Detection of 1p allelic loss
Quantitative Reverse Transcription-Polymerase Chain Reaction (QRTPCR) Analysis
Initial experiments were performed to determine the valid range of RNA concentrations and to demonstrate the similarity of PCR efficiencies for each gene of interest compared to the endogenous control gene cyclophilin. To determine fold-changes in each gene, QRTPCR was performed on the ABI Prism 7700 using the commercially available gene expression assay for p73, DFFA, and DFFB (Hs00232088_m1, Hs00189336_m1, Hs00237077_m1, respectively) and the cylophilin Vic-labeled Pre-Developed Assay Reagent (Applied Biosystems, Foster City, CA) without multiplexing. In triplicate, we amplified 50 ng cDNA for each sample for each assay in a reaction containing 1× TaqMan® Universal PCR Master Mix without AmpErase UNG and 1× gene expression assay with the following cycling conditions: 10 minutes at 95°C, then 45 cycles of 95°C for 15 seconds and 60°C for 1 minute. Calculations were performed using the δδCt method to determine fold-difference in 1p-loss cases relative to the matched 1p-intact cases. Fold changes for TNFSF5, TNFRSF9, TNFRSF11a, and TNFRSF25 were determined in a similar fashion, using commercially available gene expression assays (Hs00374176_m1, Hs00155512_m1, Hs00187189_m1, and Hs00237054_m1, respectively) and the 18S rRNA TaqMan® Endogenous Control (Hs99999901_s1).
Primer sets used for amplifying and sequencing the coding regions of DFFB.
F primer seq
R primer seq
Results and Discussions
The second part of our strategy included the identification of abrogated cellular pathways in oligodendrogliomas with 1p/19q allelic loss. The transcriptsomes of eight pairs of gender- and age-matched tumors were measured using a Pathway microarray consisting of 1,500 functionally characterized genes constructed in our Cancer Genomics Core Laboratory. We used paired sample tests (the Sign Rank test and the paired t-test) to identify differentially expressed genes. While the sign rank test uses the null hypothesis that the medians for the two classes are same, the paired t-test uses the null hypothesis that the means of the two classes are same. We recognize a gene as significant when the sample data for the gene gives a p-value less than 0.01 (99% confidence). This analysis revealed a number of genes that demonstrated robust differential expression (McDonald and Zhang, unpublished results).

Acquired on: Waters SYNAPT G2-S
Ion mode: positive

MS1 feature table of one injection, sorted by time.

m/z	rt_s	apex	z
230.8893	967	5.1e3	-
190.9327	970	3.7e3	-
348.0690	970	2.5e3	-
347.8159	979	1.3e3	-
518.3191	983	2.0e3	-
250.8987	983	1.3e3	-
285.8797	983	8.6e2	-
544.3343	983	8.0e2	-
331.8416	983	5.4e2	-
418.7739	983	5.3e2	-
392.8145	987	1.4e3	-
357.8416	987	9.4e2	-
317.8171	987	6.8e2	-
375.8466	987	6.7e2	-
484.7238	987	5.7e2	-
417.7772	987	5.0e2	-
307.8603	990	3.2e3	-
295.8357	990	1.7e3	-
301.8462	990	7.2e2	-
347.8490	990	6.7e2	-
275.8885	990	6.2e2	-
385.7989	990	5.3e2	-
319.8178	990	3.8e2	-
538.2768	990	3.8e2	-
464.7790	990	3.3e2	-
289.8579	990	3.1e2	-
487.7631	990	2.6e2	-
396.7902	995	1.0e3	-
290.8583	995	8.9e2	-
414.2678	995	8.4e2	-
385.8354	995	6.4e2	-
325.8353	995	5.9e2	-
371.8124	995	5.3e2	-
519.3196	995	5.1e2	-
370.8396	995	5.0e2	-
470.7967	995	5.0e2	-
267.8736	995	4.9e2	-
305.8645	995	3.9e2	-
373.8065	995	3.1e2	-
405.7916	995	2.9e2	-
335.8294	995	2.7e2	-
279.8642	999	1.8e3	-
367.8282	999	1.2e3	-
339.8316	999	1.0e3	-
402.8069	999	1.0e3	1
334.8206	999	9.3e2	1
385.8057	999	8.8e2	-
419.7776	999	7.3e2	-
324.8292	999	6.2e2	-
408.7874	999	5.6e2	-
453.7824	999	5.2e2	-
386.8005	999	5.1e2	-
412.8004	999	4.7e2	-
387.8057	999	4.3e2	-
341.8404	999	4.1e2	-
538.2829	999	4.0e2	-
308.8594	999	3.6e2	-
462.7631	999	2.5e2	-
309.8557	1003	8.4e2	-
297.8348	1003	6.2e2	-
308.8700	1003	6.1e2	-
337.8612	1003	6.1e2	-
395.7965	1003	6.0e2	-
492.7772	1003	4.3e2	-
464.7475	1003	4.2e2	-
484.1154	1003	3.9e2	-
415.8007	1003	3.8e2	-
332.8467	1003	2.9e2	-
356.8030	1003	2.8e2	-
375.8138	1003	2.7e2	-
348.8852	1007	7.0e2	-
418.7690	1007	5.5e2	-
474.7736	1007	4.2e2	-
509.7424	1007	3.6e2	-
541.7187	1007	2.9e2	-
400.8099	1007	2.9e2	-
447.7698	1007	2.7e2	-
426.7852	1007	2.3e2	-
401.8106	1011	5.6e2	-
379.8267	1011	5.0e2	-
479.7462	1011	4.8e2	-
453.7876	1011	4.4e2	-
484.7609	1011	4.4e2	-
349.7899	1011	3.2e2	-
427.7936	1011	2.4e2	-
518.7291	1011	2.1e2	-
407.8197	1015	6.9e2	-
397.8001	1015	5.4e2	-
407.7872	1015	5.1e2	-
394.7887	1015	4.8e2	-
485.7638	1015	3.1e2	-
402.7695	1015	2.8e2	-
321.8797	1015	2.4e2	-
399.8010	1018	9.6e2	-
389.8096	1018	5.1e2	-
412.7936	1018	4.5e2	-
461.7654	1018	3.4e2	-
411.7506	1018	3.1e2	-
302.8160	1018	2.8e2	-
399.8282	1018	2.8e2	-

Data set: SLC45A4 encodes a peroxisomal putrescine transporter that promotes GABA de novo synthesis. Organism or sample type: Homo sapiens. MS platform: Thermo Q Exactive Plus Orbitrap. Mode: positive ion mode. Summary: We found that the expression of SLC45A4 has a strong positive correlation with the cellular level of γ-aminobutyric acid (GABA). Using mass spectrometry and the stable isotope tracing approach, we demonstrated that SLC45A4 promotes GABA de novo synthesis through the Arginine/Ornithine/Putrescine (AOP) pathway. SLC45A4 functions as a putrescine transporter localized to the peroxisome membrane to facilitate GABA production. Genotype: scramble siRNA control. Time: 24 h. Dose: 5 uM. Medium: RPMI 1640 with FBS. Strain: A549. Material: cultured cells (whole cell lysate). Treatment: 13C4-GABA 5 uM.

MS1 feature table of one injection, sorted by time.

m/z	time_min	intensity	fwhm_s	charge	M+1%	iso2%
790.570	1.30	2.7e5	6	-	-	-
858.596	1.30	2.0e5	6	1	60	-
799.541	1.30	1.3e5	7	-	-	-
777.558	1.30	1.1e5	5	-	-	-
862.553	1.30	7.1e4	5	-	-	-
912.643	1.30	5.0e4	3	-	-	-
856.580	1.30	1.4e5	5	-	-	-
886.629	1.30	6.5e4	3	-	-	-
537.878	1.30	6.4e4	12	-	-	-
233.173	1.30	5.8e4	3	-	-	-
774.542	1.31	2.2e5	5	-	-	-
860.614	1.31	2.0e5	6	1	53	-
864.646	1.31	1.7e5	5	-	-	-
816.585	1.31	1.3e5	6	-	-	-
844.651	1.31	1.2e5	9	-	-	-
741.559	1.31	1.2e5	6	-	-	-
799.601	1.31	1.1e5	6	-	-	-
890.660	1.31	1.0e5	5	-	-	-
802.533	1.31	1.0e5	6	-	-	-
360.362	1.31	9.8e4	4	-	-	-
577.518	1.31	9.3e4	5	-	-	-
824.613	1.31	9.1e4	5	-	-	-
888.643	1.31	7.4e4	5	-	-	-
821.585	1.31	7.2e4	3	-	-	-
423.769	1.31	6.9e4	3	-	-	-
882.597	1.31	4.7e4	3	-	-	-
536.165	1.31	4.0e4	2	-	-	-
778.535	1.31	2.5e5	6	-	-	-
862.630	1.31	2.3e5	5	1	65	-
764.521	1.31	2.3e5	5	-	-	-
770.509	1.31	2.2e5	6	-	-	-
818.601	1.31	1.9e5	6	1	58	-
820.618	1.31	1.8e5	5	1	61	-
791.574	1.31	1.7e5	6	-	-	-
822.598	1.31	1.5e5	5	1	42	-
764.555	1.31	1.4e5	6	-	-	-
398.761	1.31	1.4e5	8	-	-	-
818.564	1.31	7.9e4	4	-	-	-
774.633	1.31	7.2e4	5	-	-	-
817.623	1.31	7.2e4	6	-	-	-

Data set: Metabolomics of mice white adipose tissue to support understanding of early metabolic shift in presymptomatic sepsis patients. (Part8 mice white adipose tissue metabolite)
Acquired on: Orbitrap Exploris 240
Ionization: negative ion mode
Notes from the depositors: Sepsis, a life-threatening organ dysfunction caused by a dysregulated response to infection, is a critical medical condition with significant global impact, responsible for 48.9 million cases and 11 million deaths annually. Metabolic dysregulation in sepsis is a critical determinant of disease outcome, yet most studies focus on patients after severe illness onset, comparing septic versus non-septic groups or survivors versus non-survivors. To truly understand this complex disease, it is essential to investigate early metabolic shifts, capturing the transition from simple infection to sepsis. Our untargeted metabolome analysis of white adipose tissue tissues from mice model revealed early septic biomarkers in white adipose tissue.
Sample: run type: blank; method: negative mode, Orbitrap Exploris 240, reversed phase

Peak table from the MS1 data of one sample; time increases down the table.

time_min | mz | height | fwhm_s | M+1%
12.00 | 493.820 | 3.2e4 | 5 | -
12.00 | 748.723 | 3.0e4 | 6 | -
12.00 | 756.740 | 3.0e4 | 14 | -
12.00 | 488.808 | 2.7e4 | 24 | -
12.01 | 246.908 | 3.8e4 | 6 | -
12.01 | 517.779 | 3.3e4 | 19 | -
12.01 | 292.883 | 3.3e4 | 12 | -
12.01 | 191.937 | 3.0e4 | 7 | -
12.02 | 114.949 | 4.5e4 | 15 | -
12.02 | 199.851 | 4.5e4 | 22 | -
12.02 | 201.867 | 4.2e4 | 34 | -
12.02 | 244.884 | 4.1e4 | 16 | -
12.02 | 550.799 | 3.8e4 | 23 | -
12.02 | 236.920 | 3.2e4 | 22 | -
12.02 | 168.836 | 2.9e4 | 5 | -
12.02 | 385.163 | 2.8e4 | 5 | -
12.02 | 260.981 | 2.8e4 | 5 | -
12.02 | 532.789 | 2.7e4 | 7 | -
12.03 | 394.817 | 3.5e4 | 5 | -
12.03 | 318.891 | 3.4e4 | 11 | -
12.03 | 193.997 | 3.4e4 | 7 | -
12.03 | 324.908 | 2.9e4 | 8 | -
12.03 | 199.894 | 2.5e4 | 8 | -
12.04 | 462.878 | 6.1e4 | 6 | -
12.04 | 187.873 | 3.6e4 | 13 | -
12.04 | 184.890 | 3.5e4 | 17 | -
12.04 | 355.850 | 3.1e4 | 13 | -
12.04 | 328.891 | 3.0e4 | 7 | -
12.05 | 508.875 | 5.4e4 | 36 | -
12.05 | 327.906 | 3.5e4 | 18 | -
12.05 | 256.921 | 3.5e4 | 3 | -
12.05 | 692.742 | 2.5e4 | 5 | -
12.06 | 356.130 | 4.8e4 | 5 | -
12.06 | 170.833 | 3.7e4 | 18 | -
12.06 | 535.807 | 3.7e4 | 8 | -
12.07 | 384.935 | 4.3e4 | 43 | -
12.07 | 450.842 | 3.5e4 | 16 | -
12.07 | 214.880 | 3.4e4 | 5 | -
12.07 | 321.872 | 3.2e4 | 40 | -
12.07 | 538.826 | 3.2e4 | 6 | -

We addressed the candidacy of DFFB as an oligodendroglioma tumor suppressor gene by mutation analysis. Twelve tumors with 1p-allelic loss were screened for mutations by sequencing the 1.2 kb coding region of DFFB. No coding region mutations were detected in any of the samples, which may indicate that haploinsufficiency of DFFB is enough of a genetic insult to contribute to tumorigenesis. In order to thoroughly test this hypothesis, it will be necessary to further investigate DFFB, perhaps by determining if the DFFB promoter has been hypermethylaed and/or if intronic sequence has been mutated in tumor samples.
DFFB-null mouse lines have been established via gene targeting . Resultant mice developed normally but their lymphocytes were more susceptible to DNA damage. These animal model experiments suggest that DFFB is a weak tumor suppressor, which may only manifest its function in the presence of stress and DNA damage. Brain tissue samples from three six-month-old specimens revealed neuropil spongiosis, but no tumor development was observed (data not shown). We are not clear at present the implication of the neuropil spongiosis phenotype. Consistent with our data, a sequencing effort in a neuroblastoma study did not reveal a tumor-specific mutation in DFFB . The gene expression level of DFFB was not analyzed in that study.
Thus, this study revealed that attenuated expression of the DFFB gene is a signature of oligodendrogliomas with 1p-allelic loss. Since DFFB contributes to both chromosomal condensation and DNA degradation during apoptosis, decreased expression of DFFB may subject cells to DNA damage stresses, which in turn may contribute to both tumorigenesis and better response to DNA damaging chemotherapy. Further studies are needed to investigate the role of the DFFB gene in the etiology of oligodendroglioma.
This work was partially supported by a gift from the "Anthony Bullock III Research fund".
- Reifenberger J, Reifenberger G, Liu L, James CD, Wechsler W, Collins VP: Molecular genetic analysis of oligodendroglial tumors shows preferential allelic deletions on 19q and 1p. Am J Pathol. 1994, 145: 1175-1190.PubMed CentralPubMedGoogle Scholar